DES MOINES — The end of funnel week at the Iowa Capitol is marked by sleep-deprived lawmakers checking smartphones to see where they are supposed to be, legislative staffers burdened by growing three-ring binders paper and a dwindling number of lobbyists as senators and representatives whittle away at the list of bills that will meet the Friday’s deadline to be eligible for more debate.
Still, lawmakers lifted significant pieces of legislation, including a long-sought 20-year extension of the 1-cent Secure an Advanced Vision for Education sales tax for school building that is set to expire in 2029.
The SAVE extension advancing was just one piece of legislation that prompted House Speaker Linda Upmeyer, R-Clear Lake, to say the 6-week-old session is on target.
“I think things are very much on course for the priorities we identified at the beginning of the legislative session, which if you recall were the priorities based on what we heard all summer,” she said.
Senate President Jack Whitver, R-Ankeny, agreed that “it’s been a very busy few weeks … and we feel like we’re in pretty good shape.”
Of course, that hasn’t been the case for minority Democrats.
“I think it’s been another year of bills that are going to hurt Iowans,” said Senate Minority Leader Janet Petersen, D-Des Moines. “I think that (Republicans) have implemented some destructive legislation.”
“We just continue to see some misguided priorities,” agreed Sen. Joe Bolkcom, D-Iowa City. “We’ve seen a number of extreme bills. There are a whole host of really divisive bills that go after the most vulnerable people in our state.”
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With the first funnel deadline in the review mirror, the House and Senate now will turn their attention to floor debate to move bills from one chamber to the other. House bills must be approved by a Senate committee and Senate bills by a House committee by March 16 to remain eligible for consideration this year.
While Upmeyer’s priorities may be very much alive, numerous bills did not fare as well.
“Oftentimes bills need more work,” she said, “so they’re set aside and we’ll work on in the interim.
“But nothing’s dead forever,” she added. “Things are, from time to time, resurrected” — often as amendments to other bills.
School boards and other education interest groups have been pushing for a SAVE extension for years. They said districts were finding it difficult to enter into long-term borrowing or bonding as the time remaining for the revenue stream grew shorter.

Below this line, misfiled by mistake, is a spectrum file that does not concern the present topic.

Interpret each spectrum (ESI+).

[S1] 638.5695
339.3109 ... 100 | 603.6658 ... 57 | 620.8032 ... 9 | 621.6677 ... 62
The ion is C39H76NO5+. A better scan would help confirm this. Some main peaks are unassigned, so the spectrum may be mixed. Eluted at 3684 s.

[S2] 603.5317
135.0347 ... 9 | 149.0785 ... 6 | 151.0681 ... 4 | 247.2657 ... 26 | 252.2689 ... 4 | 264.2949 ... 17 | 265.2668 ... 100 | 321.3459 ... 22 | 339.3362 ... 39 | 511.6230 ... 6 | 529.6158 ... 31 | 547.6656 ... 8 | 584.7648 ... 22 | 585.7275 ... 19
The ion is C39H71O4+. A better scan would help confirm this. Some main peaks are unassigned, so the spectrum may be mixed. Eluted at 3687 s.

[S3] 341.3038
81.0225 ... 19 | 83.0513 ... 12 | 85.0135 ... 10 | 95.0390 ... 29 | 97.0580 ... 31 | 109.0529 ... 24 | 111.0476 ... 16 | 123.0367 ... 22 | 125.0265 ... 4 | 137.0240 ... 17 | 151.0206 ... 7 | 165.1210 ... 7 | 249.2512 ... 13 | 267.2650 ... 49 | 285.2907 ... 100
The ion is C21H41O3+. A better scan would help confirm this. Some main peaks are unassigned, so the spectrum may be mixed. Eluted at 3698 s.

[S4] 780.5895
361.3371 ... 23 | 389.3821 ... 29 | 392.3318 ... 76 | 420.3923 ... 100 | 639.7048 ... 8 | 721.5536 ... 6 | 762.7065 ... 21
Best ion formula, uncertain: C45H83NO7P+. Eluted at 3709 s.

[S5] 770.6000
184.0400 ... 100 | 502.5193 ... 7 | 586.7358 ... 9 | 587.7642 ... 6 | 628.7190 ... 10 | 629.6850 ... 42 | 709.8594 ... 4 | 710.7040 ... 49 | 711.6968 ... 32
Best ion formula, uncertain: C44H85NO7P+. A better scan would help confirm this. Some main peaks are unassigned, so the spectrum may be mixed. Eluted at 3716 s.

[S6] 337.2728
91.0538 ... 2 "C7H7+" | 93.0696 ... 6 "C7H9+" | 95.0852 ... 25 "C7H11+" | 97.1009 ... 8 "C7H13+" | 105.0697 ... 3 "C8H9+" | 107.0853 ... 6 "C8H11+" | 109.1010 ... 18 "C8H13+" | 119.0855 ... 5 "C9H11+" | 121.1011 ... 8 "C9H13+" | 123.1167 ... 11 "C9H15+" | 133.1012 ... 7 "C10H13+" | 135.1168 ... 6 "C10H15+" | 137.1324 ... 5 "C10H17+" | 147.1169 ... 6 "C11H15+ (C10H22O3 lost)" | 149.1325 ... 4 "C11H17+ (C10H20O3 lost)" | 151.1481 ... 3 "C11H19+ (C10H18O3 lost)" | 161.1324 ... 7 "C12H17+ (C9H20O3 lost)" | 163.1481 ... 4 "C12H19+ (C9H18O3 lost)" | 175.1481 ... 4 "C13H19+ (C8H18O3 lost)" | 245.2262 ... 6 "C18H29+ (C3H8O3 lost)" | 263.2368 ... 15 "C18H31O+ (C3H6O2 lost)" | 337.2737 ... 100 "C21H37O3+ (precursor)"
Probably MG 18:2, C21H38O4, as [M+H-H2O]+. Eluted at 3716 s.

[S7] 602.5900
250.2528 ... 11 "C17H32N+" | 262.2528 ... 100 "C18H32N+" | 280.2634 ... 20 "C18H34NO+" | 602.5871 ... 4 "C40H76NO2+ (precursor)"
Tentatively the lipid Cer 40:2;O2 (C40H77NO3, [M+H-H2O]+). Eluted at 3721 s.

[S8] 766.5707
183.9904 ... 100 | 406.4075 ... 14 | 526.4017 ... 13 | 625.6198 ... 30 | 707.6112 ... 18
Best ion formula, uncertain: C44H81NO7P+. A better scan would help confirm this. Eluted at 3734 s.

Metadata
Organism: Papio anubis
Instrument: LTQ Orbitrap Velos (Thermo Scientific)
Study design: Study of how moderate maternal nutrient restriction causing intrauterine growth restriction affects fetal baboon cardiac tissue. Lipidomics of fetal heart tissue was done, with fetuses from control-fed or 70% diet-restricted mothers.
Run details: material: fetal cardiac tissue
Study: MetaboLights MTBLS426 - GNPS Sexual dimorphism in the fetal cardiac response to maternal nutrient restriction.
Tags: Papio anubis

“School districts will be able to breathe easier,” Rep. Sharon Steckman, D-Mason City, told House Education Committee members before they approved House Study Bill 647 22-1 to continue to collect the tax until 2049.
“People have seen the great things that have happened as a result of SAVE,” said Rep. Cecil Dolecheck, R-Mount Ayr, who sits both on the Education and Education Appropriations committees.
School districts were beginning to hoard their SAVE funds because they weren’t sure if the Legislature would extend it. “I think you’ll see infrastructure and maintenance projects that were being put off,” he said.
“There definitely is a pent-up demand,” according to Emily Piper, a lobbyist for the Iowa Association of School Boards. The extension, if later agreed to by the full House and Senate and signed into law, will give local districts the assurance of a stable funding source for infrastructure, she said.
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“I think it’s a great step forward and I think the commitment is there” from lawmakers to send the bill to Gov. Kim Reynolds.
The funds would be distributed on a per-pupil basis except for increasing the allocation for property tax equity relief from $984 per pupil in fiscal 2019 to $1,087 in 2029 and $1,521 in 2050.
The bill also would require schools boards planning to issue bonds against the SAVE revenue to have a public hearing and allow 14 days for residents to call for a referendum.
It also places limits on the use of SAVE funds for athletic facilities.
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